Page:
Human rights activist Kathy Kelly discusses the effects of the war in Iraq with residents of Ames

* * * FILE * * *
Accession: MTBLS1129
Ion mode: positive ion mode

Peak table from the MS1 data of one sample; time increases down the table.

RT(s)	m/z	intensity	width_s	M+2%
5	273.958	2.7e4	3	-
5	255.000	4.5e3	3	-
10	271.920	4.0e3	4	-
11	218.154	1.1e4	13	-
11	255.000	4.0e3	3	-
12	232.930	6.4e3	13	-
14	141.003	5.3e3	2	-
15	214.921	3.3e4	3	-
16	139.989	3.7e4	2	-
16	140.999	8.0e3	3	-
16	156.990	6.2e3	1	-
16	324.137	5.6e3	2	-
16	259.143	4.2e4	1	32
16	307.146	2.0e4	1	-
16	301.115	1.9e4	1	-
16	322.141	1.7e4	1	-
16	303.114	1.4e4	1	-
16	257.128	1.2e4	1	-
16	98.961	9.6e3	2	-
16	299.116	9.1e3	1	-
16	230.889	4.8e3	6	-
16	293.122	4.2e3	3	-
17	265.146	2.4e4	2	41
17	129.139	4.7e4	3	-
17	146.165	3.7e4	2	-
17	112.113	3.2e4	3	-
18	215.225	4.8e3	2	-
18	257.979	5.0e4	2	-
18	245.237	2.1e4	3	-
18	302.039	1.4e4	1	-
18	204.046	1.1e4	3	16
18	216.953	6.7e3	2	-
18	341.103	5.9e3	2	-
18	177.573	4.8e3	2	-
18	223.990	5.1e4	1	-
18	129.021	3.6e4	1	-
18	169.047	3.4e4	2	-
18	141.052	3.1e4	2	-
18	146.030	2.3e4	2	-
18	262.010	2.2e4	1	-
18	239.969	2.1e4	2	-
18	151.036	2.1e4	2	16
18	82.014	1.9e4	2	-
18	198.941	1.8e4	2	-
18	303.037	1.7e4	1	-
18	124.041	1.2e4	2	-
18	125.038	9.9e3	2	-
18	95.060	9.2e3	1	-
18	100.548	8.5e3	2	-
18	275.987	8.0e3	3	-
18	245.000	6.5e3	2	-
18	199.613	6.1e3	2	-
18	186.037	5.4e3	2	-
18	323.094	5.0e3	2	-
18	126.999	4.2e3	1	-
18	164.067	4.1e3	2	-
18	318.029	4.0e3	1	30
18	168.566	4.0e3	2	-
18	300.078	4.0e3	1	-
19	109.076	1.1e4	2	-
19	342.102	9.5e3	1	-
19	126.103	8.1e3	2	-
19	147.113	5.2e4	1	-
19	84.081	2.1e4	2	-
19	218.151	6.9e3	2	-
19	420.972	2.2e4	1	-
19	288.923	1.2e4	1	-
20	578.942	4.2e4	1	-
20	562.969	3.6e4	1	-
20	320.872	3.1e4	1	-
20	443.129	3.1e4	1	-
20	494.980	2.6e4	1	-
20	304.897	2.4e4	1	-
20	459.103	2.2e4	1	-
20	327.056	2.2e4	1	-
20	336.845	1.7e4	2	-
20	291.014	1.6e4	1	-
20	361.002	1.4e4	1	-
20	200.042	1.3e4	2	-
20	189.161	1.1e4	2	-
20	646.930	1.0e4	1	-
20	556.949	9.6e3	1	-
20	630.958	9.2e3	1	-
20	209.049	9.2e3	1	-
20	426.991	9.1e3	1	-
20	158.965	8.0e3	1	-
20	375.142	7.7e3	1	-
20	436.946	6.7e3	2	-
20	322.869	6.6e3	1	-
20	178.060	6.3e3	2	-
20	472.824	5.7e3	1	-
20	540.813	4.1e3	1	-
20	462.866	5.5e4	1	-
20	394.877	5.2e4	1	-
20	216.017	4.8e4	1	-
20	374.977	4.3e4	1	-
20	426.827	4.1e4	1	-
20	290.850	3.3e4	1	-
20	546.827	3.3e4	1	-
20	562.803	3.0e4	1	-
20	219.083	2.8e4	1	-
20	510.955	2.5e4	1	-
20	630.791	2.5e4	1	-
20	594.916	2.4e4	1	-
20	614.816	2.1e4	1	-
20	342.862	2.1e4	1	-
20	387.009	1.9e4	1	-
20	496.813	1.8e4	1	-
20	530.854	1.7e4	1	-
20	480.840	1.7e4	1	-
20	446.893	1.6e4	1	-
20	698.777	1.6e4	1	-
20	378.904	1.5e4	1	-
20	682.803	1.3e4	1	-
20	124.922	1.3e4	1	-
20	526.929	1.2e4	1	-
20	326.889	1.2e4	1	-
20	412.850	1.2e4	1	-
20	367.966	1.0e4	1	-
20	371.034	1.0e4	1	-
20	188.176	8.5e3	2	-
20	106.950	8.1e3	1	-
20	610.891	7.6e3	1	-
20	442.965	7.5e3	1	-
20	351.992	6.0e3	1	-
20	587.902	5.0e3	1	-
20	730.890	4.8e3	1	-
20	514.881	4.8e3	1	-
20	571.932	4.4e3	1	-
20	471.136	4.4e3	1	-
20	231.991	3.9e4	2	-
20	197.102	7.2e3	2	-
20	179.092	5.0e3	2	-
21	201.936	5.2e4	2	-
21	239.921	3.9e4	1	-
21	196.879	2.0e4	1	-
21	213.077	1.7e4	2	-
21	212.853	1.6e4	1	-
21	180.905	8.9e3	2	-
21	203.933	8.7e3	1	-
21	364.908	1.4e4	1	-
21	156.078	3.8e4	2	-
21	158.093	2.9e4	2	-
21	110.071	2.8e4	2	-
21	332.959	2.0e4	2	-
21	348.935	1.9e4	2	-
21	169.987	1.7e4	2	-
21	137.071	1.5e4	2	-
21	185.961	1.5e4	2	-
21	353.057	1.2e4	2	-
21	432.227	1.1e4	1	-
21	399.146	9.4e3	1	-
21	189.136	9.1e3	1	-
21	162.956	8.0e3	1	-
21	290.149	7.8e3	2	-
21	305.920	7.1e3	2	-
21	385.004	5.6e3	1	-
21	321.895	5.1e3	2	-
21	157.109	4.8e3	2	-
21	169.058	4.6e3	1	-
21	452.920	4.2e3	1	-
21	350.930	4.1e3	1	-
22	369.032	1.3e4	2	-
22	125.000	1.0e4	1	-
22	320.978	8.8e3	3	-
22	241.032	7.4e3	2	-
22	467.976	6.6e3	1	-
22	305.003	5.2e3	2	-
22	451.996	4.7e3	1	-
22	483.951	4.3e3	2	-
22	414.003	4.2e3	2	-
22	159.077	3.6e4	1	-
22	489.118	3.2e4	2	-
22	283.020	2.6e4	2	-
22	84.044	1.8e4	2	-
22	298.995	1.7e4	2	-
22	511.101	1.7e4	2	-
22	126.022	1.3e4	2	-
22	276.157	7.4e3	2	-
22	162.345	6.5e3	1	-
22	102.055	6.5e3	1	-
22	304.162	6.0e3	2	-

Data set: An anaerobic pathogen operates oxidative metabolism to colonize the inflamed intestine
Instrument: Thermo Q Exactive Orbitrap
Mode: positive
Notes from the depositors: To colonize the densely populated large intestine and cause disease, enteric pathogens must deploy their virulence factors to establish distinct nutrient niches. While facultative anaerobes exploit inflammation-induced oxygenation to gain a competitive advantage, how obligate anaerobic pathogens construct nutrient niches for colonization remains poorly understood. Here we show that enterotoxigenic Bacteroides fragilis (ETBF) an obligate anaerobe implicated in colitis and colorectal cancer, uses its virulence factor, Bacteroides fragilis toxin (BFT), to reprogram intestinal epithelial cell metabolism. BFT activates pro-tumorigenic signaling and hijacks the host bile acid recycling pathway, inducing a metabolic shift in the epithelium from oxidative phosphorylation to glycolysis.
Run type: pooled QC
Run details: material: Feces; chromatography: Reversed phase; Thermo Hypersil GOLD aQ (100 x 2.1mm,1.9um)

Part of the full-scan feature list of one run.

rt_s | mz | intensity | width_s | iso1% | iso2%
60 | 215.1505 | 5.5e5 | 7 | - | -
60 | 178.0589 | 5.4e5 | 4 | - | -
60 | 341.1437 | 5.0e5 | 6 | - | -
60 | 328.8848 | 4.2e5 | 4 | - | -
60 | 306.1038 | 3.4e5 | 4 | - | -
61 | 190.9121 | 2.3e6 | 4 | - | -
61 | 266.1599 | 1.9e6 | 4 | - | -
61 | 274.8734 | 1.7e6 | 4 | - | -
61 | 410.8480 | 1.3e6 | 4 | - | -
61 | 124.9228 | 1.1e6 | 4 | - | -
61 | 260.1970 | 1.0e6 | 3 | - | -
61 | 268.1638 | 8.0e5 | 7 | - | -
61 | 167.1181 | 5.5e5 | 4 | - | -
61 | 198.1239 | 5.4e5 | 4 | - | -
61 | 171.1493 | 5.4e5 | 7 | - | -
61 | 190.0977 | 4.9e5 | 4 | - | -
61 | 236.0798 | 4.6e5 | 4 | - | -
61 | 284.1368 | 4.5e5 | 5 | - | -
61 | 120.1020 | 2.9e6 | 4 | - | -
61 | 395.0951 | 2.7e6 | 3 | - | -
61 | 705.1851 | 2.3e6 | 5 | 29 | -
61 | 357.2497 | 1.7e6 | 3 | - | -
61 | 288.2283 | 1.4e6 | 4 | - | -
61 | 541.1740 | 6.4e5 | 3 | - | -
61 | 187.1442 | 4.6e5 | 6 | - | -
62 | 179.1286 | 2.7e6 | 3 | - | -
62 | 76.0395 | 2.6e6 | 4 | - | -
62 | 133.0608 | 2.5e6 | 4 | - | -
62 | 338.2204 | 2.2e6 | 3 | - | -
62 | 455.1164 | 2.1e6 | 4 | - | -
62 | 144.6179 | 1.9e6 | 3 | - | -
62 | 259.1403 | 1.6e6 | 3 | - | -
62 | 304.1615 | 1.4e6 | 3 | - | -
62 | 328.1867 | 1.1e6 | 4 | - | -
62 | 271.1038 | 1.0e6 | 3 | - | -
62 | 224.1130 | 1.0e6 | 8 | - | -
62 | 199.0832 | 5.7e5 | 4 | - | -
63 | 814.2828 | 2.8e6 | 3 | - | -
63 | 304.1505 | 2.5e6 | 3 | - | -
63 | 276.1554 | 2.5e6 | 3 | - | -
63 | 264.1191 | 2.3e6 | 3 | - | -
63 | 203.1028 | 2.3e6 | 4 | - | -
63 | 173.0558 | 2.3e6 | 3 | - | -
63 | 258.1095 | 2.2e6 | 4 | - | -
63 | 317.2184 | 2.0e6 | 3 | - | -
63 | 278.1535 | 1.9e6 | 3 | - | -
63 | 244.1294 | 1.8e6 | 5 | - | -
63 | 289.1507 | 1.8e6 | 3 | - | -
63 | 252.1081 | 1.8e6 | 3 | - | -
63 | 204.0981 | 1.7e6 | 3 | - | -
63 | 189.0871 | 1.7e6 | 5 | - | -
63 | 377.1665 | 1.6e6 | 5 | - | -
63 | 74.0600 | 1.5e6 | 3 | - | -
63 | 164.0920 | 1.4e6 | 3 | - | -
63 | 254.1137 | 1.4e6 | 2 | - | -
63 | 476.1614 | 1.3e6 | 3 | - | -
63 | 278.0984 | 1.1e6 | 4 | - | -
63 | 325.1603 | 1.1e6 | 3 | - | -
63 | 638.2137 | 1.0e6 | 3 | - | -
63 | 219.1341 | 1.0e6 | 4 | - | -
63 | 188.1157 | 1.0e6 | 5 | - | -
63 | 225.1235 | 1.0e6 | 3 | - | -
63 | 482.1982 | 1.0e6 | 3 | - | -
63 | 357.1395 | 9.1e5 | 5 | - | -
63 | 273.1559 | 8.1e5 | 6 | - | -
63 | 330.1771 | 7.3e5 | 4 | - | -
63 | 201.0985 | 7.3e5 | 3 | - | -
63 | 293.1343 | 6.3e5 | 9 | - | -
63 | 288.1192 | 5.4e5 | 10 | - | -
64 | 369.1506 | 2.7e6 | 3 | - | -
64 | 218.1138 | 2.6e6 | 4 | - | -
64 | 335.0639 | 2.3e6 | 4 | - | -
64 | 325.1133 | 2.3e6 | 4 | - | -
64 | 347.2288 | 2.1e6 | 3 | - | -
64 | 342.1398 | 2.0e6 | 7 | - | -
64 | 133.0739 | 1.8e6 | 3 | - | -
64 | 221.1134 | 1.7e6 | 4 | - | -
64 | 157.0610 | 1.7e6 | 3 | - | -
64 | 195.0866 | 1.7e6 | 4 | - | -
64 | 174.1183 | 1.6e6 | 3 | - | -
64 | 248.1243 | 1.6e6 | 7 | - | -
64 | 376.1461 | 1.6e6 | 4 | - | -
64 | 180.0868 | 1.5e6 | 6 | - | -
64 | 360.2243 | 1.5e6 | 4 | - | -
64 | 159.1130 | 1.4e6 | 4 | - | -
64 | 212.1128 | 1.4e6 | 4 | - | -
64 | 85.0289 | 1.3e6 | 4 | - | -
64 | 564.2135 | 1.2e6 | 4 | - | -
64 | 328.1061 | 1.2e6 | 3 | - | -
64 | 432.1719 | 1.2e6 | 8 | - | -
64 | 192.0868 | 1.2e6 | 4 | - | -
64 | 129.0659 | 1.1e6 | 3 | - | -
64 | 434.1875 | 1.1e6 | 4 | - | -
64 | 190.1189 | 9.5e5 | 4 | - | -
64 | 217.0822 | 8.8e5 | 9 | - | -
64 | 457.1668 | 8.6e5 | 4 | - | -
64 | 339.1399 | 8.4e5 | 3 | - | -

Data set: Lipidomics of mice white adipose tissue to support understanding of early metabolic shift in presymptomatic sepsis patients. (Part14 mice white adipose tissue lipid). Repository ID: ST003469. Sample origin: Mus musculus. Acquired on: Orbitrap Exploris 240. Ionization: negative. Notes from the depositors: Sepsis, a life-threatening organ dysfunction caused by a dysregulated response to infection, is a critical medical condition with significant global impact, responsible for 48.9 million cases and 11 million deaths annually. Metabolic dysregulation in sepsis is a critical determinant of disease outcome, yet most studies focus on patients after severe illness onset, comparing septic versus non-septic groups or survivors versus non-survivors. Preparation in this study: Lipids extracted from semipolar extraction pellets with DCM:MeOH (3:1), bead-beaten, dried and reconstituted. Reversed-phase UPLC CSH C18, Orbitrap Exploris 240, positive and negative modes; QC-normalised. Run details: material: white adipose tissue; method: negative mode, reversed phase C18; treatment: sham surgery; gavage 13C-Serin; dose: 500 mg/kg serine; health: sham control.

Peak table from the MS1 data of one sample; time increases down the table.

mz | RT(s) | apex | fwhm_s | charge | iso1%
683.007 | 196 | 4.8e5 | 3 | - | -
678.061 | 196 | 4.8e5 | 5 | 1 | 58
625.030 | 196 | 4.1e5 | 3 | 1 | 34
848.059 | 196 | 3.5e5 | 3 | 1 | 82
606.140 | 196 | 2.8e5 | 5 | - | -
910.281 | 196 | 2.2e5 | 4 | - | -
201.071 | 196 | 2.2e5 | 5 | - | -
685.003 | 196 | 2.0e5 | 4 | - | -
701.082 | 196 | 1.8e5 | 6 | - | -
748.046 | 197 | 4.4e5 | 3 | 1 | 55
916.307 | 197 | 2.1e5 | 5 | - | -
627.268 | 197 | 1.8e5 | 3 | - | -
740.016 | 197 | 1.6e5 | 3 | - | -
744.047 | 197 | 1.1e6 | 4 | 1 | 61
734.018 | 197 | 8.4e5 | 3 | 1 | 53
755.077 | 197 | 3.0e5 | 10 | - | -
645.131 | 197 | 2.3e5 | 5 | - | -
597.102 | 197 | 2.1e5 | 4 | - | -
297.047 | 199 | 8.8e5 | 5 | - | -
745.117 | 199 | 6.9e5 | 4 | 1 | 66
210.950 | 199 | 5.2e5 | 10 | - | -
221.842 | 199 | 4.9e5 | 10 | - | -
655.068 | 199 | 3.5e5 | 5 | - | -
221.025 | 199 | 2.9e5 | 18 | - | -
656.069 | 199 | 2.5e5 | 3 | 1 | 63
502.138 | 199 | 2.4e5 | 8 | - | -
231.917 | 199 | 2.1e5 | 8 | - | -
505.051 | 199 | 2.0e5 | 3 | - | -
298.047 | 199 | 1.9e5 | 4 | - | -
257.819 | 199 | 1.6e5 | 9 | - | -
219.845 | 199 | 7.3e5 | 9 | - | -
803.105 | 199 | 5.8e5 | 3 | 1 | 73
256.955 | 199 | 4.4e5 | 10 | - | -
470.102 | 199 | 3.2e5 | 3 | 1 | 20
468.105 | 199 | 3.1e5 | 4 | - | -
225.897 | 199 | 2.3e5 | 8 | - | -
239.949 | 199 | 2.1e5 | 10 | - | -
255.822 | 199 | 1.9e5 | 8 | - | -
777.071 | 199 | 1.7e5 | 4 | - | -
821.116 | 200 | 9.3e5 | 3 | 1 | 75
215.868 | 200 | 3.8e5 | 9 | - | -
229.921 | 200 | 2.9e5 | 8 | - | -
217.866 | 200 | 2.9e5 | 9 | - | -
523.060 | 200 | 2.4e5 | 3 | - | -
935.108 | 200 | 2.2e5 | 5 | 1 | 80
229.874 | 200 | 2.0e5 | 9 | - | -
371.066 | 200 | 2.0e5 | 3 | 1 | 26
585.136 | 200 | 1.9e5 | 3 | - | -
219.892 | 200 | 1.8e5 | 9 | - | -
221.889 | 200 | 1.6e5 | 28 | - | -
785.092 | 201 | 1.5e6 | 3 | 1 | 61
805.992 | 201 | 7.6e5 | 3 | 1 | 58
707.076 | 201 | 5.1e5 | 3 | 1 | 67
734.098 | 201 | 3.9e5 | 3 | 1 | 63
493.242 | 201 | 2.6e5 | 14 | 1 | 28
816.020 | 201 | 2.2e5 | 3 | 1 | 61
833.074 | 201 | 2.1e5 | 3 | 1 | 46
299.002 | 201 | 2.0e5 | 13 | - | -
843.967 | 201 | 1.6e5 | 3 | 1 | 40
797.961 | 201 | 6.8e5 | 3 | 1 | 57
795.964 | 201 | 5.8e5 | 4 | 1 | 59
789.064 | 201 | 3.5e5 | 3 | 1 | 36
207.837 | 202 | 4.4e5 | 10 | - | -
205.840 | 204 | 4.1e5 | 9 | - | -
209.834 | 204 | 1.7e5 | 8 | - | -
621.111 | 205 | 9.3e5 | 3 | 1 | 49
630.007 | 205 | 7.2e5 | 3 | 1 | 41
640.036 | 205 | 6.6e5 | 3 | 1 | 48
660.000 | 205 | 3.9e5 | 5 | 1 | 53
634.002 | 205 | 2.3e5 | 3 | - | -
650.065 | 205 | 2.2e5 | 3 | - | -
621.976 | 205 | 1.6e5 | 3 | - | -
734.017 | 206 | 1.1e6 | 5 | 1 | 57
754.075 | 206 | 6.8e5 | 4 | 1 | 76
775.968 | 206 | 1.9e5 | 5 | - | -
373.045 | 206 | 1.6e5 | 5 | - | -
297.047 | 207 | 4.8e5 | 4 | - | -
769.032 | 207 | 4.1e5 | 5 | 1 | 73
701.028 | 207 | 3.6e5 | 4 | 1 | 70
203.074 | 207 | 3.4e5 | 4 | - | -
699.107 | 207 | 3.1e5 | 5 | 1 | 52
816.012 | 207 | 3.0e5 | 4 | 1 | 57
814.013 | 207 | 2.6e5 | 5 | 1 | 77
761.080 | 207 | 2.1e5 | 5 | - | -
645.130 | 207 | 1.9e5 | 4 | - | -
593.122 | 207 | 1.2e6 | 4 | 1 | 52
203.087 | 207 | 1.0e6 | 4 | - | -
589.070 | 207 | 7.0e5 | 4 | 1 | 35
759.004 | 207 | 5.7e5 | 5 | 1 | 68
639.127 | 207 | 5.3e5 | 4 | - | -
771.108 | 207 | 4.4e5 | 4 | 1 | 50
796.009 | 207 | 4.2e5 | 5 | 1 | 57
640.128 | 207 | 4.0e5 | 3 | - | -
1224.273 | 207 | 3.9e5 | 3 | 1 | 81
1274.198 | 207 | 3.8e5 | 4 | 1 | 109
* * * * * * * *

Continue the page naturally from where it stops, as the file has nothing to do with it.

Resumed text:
Kathy Kelly, a 53-year-old, has lived quite the life. She has been nominated for the Nobel Peace Prize three times since 2000, been arrested twice and spent 12 months in prison, visited Iraq 22 times since founding Voices in the Wilderness in 1996, and written a book, Other Lands Have Dreams: From Baghdad to Pekin Prison. Kelly spoke in the Sun Room of the Memorial Union Feb. 14. In spite of all her accomplishments, Kelly had a relatively ordinary childhood. She had only two siblings, but two of her neighbors had nine and twelve children. During her speech, she recalled the terrible racism and sexism in her neighborhood. “One thing I remember about my childhood was seeing the nuns walk down the street,” Kelly said. “They were role models for me. These were women who never gave even the slightest sign of having any interest whatsoever in accumulating personal wealth.” Kelly also spoke about Voices in the Wilderness, an organization that bore witness to the effect U.S./U.N. Imposed sanctions had on Iraqi civilians, especially children. For violating the sanctions and illegally bringing medicine to Iraq, Voices in the Wilderness was fined $20,000, a sum which they have refused to pay. “We had to start a new organization, Voices for Creative Nonviolence, because we refused to pay the fine and the FBI decided Voices in the Wilderness was a criminal organization,” Kelly said. Kelly also spoke about her time in prison. In 1988 she was sentenced to nine months in Lexington, KY’s maximum security prison for planting corn on top of a missile silo, a symbolic demonstration of peaceful use of land. In 2003, Kelly was sentenced to three months in prison for trespassing during a protest of the School of the Americas. “This nation’s criminal justice system shows a callous disregard for poor people,” Kelly said. “Most of the women in prisons are there for nonviolent crimes, and yet 1/4 of the women have been sentenced to eight or more years in prison. These women want nothing more than to be able to see their families, and will save for months just to be able to make a phone call to try to talk to their children.” Kelly went on to discuss the “war against the poor” in America, as well as the war in Iraq. “We’re spending billions, trillions now, of dollars to project U.S. military might all over the world. We went there on false pretenses. There were no weapons of mass destruction in Iraq, other than the economic sanctions.” Kelly also talked about her experiences during her visits to Iraq. She said she sat next to people who had their arms blown off, and were in terrible pain. “It gave me a whole new definition of disarmament,” she said solemnly. During her talk, Kelly also mentioned how the Iraqi people treated her. “Every Iraqi family we visited, no matter how poor, in the face of sanctions, made us tea. And if they could afford it, they sent a kid out with some money to go buy a Pepsi for one of us.” According to Kelly, even the American marines involved in Iraq wished they didn’t have to kill and destroy. “Many of the marines never uttered a crude word to us when we met them. Most of them even supported us in what we were doing. I remember one guy who was telling me, ‘We wish we could be part of the reconstruction, we wish we could be part of the rebuilding. We’re really sorry, we don’t know what’s going on with Iran, but we want to fix things.’” Despite all the kind words from marines, Kelly also said there is much abuse going on in Iraq. She told a story of a group of Palestinian men who were going to college in Iraq at the time of the invasion. U.S. soldiers demanded to see their identification, and upon seeing their student I.D.s and realizing that the men were Palestinian, arrested them, calling them “terrorists.” While in prison, the Palestinian men often had to bark like dogs or say, “I love George Bush” in order to receive food. Kelly also cited an article in the New York Review of Books that paints a much grimmer picture of serious abuse and beatings of Iraqi detainees (the complete article can be found at Kelly even proposed a solution to make the United States more secure without entering war. “What if we were to train young people, teaching them Arabic, and sending them out into the world to help people. Take just a fraction of our bloated military budget and dedicate it to helping those in need. That’s what’s going to make us more secure,” she said. “Cuba, our sworn enemy, sends engineers, doctors, and water treatment specialists out all over the world. Everywhere they go, they are thanked and loved for helping.” Kelly ended with advice for all the listeners. “I think we all have a desire to create a world wherein it is easier to be nice. Become part of social change activism, and tell your elected officials, ‘We don’t want empire.’ Keep pushing, and when they turn you away, come back the next day, and the next day, and the next day,” she said. “We need to love our way out of our addiction to war. Maybe that’s a dream for the next generation.” When asked if she had any advice for high school students and aspiring young activists, Kelly said, “Well… Form communities so you can feel like you’re with kindred spirits. Always remember, if you spread the peanut butter too thin the bread will rip. You have to find something to focus on, you can’t do it all. Find the courage to go to your teachers, and tell them that you need help to design courses that will serve you in the considerable tasks and dilemmas that we’re going to face. If it is true that there are no more fossil fuels to be discovered in the form of oil, something will have to be done. I guess don’t let other people get your spirits down, and know that what you’re doing is right and needs to be done.”